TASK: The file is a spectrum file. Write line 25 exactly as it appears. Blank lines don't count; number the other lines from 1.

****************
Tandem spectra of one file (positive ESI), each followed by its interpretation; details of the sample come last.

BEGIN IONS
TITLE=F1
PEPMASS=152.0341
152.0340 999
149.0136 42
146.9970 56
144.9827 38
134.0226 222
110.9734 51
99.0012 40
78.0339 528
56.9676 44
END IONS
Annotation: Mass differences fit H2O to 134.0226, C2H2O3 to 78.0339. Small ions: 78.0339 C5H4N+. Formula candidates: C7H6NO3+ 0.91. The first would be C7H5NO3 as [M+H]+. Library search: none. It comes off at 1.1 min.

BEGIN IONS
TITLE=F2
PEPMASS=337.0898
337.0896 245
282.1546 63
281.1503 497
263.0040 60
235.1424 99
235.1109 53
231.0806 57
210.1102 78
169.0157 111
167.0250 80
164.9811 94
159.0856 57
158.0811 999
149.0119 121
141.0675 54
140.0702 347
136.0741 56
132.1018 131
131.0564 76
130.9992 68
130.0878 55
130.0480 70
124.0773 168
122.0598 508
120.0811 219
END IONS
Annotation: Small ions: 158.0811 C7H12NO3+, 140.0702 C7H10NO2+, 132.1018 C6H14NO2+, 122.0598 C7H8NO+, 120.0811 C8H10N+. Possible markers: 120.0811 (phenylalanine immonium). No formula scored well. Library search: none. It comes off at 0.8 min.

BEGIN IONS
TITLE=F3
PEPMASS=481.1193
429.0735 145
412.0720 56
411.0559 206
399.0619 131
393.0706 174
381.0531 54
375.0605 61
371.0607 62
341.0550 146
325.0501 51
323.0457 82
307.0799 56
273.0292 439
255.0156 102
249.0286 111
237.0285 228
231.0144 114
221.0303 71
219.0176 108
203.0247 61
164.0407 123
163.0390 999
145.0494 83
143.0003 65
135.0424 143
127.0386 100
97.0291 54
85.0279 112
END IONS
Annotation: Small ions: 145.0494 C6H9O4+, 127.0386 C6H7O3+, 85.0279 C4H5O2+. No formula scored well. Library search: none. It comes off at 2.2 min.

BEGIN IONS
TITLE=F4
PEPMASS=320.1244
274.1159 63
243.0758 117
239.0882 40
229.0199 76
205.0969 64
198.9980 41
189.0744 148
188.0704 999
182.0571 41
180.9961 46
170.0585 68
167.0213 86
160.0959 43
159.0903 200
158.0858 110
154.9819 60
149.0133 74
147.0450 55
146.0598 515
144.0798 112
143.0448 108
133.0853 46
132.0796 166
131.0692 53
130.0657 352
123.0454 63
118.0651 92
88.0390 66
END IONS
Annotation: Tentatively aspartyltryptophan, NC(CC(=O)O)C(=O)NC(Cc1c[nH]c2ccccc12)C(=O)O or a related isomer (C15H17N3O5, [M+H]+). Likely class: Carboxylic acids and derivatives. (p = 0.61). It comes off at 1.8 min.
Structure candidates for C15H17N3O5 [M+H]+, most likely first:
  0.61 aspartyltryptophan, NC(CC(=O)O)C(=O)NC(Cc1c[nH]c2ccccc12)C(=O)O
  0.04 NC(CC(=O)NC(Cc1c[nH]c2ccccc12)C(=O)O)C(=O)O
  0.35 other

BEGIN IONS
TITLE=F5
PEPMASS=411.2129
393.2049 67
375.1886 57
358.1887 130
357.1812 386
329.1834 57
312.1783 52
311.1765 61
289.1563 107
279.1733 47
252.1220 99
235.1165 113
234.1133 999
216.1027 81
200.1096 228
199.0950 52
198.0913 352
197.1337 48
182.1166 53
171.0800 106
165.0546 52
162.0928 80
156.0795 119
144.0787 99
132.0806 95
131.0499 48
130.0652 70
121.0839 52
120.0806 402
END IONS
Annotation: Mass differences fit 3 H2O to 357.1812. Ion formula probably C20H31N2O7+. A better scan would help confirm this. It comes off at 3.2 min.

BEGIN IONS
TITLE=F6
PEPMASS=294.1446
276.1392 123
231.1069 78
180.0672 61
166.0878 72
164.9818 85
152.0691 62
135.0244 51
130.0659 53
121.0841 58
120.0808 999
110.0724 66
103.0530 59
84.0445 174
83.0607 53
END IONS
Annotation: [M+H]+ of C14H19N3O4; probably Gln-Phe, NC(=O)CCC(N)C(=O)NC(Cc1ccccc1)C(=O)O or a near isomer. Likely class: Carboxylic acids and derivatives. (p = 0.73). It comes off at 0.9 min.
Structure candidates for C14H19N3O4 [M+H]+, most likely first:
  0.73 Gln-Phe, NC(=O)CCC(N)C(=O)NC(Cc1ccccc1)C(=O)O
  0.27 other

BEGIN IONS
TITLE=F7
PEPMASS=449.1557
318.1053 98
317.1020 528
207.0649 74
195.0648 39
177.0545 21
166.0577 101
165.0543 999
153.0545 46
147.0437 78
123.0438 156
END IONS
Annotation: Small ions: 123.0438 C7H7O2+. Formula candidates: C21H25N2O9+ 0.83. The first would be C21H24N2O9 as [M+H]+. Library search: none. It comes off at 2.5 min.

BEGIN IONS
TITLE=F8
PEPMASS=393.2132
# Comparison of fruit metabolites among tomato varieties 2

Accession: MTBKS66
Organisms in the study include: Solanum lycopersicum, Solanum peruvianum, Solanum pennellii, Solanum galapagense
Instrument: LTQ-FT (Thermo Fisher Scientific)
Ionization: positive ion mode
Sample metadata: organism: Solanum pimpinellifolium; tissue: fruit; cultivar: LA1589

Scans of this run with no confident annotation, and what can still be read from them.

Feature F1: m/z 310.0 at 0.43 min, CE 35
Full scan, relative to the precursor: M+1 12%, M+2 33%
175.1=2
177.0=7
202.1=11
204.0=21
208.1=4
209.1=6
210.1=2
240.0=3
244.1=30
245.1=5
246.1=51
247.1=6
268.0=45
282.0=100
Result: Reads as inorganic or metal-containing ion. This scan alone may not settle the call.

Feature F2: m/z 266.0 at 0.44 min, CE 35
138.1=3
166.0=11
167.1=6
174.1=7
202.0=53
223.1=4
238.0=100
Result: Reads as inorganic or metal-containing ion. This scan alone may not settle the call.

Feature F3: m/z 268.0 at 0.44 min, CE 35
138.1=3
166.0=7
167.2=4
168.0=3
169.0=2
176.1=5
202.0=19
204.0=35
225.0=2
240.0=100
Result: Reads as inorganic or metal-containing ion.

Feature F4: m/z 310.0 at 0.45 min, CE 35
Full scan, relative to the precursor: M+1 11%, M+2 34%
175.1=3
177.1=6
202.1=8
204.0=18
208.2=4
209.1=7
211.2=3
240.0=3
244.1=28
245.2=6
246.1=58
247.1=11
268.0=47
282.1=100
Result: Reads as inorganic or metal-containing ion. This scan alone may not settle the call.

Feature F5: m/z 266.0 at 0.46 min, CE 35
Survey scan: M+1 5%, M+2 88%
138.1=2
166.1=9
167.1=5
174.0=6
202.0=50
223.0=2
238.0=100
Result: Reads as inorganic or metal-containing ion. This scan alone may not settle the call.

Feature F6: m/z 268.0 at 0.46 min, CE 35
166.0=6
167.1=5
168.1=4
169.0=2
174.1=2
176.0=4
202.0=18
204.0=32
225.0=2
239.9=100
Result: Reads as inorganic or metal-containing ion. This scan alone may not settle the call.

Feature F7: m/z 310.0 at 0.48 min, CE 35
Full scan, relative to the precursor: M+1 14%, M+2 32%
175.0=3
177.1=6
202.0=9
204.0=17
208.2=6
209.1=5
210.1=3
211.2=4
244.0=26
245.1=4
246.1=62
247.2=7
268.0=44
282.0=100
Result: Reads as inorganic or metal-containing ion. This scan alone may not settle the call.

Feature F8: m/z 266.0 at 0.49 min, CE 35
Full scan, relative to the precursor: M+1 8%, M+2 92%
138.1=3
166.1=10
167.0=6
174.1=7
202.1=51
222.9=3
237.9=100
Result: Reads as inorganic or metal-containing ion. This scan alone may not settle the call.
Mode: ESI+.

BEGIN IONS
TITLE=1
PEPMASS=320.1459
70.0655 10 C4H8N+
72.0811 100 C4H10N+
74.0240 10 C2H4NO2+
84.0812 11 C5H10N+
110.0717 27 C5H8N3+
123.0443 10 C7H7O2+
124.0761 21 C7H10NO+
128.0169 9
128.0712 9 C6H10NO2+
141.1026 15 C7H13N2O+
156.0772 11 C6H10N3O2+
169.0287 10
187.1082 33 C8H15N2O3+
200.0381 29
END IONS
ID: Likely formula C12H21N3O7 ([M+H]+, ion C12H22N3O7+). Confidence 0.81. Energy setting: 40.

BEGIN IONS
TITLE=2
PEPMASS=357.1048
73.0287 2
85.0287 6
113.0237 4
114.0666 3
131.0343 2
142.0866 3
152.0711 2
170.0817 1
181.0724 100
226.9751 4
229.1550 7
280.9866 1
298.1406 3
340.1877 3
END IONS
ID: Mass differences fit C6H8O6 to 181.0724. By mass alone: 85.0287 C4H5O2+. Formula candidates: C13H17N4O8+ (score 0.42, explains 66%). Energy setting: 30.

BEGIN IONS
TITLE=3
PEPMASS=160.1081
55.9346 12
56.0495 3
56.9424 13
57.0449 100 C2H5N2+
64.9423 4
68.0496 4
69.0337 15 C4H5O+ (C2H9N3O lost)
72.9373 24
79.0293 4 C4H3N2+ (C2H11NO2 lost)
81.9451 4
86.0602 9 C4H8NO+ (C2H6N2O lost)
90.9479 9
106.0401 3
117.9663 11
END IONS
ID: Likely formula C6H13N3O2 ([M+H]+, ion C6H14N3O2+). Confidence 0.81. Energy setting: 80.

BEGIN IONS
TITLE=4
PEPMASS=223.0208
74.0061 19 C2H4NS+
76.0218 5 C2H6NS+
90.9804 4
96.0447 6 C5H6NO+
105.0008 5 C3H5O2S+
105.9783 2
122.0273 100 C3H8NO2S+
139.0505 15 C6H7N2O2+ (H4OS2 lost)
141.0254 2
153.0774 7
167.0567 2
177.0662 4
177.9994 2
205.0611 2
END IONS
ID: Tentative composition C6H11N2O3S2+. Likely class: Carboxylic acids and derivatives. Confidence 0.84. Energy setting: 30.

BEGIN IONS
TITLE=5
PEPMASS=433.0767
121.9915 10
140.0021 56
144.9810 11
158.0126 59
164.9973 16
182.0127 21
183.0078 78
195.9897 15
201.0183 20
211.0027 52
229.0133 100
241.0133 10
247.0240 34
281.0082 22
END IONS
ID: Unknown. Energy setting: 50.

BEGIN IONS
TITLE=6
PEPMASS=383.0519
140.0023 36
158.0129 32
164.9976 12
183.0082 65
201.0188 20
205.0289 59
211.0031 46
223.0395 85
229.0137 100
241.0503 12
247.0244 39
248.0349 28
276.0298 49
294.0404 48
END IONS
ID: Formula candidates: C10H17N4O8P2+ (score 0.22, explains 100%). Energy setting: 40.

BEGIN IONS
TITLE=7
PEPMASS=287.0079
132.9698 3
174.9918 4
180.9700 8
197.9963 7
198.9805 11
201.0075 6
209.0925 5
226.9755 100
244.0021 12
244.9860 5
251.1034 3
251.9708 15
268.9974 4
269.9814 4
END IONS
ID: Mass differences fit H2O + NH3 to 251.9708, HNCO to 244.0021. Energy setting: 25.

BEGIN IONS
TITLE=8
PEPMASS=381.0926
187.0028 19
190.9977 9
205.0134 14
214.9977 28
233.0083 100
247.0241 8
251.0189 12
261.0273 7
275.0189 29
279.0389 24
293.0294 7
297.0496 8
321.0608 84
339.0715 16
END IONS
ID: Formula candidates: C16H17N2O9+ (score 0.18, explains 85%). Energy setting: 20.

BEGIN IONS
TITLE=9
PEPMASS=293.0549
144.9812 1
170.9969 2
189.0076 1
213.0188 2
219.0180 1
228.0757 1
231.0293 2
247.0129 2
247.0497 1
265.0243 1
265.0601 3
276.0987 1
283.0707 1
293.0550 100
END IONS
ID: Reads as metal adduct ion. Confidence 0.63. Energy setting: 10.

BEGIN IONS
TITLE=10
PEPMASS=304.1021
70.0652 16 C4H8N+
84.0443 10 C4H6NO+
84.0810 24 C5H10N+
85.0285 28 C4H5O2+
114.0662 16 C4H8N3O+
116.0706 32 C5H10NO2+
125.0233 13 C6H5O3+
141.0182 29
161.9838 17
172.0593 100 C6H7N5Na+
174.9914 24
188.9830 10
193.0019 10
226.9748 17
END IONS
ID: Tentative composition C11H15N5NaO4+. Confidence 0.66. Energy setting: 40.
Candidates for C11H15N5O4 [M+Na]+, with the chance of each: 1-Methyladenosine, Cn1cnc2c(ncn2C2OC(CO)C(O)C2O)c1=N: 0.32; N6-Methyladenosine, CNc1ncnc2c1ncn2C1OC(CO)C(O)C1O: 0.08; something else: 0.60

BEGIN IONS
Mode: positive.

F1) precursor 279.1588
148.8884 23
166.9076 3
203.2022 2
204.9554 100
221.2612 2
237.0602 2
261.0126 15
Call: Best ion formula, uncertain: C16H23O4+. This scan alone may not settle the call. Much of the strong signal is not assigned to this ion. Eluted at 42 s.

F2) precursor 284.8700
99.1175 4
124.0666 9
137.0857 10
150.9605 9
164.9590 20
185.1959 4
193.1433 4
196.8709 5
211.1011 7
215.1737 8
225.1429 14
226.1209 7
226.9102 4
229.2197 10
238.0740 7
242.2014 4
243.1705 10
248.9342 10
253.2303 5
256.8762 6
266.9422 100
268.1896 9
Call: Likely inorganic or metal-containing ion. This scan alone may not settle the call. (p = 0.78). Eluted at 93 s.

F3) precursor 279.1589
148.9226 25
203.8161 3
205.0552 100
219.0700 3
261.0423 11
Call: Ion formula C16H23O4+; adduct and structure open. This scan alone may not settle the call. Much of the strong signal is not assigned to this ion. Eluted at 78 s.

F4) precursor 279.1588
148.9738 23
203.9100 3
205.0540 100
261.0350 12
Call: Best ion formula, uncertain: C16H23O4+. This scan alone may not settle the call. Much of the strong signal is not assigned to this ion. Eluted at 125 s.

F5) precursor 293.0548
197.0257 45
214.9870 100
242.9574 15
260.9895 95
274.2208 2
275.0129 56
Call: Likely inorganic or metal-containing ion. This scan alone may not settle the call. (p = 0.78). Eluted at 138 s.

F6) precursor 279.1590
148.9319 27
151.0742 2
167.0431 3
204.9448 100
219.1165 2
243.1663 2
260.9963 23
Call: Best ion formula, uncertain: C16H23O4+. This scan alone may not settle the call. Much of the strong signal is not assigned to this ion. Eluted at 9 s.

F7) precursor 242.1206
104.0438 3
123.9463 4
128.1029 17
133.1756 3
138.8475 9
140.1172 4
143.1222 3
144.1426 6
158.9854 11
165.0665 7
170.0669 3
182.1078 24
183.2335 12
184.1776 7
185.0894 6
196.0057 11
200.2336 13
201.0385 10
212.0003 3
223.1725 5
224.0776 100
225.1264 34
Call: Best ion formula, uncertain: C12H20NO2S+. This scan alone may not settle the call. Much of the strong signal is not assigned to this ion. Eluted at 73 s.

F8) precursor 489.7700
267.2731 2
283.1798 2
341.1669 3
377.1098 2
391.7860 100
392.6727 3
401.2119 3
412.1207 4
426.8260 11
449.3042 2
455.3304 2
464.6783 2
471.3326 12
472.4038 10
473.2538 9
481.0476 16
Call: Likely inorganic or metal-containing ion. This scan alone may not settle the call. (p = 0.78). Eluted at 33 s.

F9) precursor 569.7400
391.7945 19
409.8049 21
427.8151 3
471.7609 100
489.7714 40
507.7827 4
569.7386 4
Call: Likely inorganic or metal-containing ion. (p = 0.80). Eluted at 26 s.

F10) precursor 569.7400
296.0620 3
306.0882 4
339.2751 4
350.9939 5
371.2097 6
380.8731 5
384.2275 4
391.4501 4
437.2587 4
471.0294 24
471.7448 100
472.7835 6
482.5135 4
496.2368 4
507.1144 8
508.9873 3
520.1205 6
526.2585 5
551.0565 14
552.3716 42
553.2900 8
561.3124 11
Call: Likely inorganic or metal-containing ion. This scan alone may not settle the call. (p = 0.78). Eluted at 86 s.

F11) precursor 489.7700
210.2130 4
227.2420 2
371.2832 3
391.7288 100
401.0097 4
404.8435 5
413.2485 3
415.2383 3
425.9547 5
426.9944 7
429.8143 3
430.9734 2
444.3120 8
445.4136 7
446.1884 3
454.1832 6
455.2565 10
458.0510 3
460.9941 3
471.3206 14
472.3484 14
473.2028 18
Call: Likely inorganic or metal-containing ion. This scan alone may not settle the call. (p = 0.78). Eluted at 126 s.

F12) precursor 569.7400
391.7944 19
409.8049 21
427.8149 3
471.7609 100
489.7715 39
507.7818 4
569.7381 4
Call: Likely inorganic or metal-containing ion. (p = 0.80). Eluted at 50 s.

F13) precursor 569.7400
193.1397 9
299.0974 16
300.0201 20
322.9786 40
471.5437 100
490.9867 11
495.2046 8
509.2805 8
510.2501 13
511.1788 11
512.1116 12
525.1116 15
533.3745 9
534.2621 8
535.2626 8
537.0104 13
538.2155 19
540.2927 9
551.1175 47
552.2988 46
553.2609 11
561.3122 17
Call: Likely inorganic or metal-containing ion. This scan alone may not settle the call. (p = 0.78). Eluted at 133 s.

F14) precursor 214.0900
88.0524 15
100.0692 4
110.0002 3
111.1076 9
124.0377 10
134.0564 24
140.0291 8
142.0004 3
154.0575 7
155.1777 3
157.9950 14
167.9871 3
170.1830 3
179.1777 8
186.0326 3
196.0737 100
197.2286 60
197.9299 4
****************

231.0806 57